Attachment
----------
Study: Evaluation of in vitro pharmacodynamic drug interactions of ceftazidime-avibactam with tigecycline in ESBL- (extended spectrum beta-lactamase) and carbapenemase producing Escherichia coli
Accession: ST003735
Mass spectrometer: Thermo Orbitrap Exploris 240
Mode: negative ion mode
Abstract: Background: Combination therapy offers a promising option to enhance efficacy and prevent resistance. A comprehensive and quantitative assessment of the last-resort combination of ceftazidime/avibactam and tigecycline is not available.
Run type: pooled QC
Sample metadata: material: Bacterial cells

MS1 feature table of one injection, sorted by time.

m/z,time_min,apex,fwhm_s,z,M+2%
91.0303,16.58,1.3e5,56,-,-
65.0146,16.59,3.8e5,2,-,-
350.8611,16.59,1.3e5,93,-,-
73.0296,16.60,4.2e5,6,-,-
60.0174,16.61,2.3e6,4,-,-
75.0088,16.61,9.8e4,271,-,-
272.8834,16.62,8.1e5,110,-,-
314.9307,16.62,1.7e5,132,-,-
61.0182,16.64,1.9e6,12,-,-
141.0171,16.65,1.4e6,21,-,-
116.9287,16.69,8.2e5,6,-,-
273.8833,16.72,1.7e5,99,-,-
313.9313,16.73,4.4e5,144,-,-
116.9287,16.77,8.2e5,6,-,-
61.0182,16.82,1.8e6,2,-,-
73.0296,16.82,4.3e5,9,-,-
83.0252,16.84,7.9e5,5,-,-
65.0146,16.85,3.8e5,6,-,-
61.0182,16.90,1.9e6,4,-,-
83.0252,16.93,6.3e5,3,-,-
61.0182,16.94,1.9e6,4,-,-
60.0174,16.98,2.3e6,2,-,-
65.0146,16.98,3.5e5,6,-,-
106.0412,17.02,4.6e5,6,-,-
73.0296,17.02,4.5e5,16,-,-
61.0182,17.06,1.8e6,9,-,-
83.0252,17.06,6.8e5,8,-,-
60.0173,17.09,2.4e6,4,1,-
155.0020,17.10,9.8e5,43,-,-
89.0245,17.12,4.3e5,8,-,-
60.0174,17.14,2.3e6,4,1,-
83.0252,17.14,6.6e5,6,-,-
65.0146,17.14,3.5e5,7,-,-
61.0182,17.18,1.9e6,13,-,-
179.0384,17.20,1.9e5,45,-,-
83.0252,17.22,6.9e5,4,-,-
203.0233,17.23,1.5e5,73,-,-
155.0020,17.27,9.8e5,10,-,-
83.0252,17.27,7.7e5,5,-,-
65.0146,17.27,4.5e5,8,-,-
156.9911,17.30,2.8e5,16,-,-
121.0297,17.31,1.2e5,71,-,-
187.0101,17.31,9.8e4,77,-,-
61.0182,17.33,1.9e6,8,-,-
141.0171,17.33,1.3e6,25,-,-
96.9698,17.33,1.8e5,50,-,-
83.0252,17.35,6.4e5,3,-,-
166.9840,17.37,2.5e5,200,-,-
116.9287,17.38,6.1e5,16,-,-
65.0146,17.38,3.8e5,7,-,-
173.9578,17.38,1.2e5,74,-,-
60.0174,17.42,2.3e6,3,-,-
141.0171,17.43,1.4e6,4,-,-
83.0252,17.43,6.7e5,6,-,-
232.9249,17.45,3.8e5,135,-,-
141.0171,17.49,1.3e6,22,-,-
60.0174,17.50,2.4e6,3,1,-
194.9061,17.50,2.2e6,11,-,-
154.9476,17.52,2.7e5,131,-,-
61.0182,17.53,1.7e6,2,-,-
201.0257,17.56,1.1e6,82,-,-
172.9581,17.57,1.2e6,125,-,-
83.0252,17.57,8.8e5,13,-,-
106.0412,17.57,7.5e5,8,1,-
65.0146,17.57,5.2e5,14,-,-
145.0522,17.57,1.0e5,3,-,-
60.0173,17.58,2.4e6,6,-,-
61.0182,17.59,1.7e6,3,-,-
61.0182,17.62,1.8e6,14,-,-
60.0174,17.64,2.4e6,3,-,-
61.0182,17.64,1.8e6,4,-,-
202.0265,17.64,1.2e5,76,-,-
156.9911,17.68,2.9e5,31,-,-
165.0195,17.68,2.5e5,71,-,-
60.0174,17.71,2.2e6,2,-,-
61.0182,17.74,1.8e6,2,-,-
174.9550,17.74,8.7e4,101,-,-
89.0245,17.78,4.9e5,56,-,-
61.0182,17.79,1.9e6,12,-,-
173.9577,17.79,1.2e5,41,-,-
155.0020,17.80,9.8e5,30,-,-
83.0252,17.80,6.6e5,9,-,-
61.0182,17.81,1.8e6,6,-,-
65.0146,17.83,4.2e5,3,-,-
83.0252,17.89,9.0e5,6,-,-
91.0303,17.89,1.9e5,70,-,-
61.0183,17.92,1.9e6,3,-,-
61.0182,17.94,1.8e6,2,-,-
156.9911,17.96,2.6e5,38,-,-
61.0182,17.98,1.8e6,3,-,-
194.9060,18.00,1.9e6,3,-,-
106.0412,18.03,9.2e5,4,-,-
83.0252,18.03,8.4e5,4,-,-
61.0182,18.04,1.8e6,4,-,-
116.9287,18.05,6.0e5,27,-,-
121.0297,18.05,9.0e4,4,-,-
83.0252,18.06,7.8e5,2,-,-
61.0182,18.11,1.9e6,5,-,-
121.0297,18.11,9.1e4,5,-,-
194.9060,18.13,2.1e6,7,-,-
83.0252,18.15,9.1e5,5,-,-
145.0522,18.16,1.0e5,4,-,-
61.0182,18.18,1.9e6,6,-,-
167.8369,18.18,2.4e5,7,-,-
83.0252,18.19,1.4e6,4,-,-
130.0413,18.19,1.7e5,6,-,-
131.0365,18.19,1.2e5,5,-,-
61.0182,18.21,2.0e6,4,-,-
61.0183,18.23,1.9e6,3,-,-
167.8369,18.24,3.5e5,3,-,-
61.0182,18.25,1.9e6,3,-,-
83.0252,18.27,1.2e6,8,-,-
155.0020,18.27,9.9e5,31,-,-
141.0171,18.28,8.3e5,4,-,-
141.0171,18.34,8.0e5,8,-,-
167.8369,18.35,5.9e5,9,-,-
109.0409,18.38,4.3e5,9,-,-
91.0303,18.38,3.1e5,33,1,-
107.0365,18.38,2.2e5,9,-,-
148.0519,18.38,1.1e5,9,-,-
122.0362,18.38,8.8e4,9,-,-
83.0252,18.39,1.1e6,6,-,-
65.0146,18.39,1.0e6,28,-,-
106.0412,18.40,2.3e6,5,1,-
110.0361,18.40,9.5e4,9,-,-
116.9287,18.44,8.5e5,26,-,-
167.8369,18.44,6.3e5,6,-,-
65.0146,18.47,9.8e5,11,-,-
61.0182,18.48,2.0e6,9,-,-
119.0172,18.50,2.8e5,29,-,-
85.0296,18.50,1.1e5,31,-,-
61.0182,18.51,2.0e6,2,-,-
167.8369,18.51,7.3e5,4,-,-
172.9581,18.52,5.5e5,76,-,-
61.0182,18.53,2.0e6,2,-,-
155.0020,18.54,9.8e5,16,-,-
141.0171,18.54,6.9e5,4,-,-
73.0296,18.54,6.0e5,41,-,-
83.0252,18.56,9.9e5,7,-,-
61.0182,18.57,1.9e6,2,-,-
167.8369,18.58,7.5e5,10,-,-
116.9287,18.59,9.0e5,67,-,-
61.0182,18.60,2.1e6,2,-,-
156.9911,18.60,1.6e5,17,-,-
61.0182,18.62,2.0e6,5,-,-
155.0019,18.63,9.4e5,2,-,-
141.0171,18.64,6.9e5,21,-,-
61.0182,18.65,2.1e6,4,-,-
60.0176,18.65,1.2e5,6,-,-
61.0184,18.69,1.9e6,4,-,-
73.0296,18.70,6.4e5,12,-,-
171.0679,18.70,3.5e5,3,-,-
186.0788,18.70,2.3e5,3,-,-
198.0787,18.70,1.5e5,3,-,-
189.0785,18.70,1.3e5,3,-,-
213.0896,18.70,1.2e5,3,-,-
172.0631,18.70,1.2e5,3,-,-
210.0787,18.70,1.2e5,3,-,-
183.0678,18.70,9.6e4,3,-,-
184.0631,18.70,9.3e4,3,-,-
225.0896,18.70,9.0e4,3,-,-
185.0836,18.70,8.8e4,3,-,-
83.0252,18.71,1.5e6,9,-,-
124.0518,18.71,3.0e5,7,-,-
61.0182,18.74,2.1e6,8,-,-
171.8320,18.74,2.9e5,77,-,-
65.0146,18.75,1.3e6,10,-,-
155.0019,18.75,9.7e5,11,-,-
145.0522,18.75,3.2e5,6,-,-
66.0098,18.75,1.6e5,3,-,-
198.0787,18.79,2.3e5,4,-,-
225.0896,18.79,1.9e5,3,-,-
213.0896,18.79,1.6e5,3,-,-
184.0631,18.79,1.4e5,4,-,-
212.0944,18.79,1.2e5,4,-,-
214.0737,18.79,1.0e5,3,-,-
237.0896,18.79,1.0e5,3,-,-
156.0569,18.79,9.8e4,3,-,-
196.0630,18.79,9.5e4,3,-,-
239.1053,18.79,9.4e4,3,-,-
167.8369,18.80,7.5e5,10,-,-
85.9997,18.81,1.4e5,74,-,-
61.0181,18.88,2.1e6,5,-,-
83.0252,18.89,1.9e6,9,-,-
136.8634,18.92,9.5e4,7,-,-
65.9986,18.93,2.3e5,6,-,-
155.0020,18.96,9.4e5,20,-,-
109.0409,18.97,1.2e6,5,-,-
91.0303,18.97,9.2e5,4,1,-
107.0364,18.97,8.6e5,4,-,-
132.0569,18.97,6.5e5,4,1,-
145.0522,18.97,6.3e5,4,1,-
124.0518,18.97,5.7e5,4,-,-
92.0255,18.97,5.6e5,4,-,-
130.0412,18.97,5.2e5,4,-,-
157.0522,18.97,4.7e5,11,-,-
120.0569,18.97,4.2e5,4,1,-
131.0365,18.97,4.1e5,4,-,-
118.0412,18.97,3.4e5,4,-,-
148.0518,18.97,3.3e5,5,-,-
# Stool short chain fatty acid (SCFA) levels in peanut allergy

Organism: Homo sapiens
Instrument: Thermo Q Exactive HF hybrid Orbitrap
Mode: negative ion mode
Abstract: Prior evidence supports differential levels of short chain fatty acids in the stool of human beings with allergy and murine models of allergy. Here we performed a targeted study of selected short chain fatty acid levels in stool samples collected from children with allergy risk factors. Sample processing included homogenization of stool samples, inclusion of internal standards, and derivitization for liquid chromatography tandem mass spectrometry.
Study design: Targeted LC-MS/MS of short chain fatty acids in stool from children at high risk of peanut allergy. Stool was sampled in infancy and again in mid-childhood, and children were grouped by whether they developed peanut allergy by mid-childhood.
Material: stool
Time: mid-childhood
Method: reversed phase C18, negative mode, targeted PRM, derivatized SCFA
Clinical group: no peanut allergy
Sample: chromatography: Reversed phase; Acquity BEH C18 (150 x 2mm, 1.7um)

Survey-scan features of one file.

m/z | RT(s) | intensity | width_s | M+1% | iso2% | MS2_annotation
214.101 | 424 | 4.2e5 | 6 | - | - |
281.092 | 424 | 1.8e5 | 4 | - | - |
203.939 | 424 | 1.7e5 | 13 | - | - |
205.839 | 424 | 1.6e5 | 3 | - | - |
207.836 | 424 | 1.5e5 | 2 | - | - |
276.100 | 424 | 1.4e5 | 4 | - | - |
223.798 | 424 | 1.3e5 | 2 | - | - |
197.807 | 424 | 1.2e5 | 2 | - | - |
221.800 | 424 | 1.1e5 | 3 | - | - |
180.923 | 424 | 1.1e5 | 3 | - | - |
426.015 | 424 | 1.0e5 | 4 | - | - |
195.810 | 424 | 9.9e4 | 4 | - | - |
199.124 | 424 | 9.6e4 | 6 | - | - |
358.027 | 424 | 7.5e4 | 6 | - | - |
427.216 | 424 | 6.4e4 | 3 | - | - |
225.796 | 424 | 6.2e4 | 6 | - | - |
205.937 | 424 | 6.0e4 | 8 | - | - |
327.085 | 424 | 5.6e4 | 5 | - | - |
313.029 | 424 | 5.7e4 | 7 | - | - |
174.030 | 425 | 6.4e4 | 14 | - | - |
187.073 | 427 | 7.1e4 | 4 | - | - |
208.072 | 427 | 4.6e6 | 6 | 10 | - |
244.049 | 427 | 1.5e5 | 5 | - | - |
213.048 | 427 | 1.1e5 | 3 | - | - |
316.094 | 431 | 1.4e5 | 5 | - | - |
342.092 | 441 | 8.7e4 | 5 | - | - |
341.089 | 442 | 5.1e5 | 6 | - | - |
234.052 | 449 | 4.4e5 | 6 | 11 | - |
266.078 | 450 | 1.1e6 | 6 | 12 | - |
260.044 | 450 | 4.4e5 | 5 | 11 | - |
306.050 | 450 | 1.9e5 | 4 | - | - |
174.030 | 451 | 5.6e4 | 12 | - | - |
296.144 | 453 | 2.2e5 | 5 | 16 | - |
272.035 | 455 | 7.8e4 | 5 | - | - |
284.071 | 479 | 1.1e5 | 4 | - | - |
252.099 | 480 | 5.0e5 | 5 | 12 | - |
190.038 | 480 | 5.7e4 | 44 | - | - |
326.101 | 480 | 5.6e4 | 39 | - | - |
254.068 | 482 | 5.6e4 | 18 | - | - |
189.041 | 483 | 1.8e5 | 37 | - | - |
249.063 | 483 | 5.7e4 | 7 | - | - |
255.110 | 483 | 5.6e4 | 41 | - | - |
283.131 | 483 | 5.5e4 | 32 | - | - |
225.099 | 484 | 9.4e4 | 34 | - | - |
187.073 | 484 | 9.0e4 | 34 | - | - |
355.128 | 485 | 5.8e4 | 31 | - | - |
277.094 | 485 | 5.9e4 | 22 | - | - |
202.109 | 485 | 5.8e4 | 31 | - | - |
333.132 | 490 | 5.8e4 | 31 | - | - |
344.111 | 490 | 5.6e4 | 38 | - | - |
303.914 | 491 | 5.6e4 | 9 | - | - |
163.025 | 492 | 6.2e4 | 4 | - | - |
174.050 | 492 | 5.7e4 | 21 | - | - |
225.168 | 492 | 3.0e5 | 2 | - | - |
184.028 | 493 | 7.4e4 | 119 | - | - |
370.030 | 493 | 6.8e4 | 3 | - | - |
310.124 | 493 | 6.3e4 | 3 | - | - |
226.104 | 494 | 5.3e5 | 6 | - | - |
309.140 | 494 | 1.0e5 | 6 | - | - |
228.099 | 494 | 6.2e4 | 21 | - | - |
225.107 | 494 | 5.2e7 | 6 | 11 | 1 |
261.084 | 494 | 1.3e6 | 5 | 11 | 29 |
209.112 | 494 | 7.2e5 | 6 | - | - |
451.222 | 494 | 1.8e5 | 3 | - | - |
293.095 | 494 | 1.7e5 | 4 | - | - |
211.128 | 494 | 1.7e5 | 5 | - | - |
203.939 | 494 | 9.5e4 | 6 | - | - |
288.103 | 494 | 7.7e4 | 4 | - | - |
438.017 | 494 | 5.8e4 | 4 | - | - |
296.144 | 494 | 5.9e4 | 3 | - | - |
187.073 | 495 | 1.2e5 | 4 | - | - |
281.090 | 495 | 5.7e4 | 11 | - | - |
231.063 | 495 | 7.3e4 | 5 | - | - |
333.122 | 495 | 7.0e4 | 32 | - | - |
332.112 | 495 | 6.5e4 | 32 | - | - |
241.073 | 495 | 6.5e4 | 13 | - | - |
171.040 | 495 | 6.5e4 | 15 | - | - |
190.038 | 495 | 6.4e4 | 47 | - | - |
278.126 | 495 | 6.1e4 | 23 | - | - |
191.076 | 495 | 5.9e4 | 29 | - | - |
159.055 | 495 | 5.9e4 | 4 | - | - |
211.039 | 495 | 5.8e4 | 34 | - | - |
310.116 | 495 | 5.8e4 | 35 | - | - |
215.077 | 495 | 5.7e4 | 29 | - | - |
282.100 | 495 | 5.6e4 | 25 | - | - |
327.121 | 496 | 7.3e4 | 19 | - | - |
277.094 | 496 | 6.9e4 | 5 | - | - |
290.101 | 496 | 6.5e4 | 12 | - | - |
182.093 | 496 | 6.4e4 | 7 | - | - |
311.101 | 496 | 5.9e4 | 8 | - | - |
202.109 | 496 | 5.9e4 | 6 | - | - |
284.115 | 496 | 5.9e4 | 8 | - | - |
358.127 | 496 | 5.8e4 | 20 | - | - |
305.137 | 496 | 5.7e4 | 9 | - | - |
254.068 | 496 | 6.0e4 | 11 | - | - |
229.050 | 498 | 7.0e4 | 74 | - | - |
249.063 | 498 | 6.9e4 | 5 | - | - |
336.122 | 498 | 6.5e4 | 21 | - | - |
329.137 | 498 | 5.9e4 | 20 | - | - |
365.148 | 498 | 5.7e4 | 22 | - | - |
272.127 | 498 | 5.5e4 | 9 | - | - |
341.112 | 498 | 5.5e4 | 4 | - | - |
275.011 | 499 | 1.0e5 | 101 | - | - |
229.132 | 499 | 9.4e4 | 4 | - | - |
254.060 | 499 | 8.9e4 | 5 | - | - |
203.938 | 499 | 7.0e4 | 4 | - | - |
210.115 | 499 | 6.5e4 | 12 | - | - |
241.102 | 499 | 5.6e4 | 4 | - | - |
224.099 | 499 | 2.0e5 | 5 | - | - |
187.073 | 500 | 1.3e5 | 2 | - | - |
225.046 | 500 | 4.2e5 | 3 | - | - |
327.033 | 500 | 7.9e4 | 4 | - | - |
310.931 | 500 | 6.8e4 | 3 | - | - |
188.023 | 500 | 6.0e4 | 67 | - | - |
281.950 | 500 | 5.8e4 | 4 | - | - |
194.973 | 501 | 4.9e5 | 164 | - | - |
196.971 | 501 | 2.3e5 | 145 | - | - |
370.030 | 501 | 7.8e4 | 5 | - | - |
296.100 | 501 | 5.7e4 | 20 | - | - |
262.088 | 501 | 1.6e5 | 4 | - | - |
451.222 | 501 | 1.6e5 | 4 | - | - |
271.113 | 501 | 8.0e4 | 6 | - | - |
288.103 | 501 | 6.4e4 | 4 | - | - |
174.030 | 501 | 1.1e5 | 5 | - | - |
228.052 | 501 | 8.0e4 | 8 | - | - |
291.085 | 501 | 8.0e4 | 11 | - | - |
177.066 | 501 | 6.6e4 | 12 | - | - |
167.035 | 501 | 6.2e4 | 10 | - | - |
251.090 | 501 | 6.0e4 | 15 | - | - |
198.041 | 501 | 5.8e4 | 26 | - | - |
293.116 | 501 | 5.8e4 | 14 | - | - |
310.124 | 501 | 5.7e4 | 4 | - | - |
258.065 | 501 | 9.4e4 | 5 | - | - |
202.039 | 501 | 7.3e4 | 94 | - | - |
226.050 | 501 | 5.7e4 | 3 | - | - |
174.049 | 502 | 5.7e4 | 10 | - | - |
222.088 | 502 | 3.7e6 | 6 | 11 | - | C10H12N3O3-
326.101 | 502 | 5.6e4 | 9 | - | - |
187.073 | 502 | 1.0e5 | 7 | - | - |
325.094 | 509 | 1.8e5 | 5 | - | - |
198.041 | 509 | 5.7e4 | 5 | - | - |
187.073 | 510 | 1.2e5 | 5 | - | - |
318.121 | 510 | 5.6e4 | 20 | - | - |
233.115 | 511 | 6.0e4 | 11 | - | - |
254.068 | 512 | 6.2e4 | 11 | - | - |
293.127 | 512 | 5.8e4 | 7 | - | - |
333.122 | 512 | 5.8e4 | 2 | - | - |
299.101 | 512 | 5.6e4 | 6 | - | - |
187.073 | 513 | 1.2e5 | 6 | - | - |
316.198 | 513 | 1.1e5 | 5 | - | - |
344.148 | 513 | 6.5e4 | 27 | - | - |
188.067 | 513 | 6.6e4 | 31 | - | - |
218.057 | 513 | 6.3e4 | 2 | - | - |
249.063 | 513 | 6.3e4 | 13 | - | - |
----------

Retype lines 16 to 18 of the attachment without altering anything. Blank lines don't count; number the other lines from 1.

272.8834,16.62,8.1e5,110,-,-
314.9307,16.62,1.7e5,132,-,-
61.0182,16.64,1.9e6,12,-,-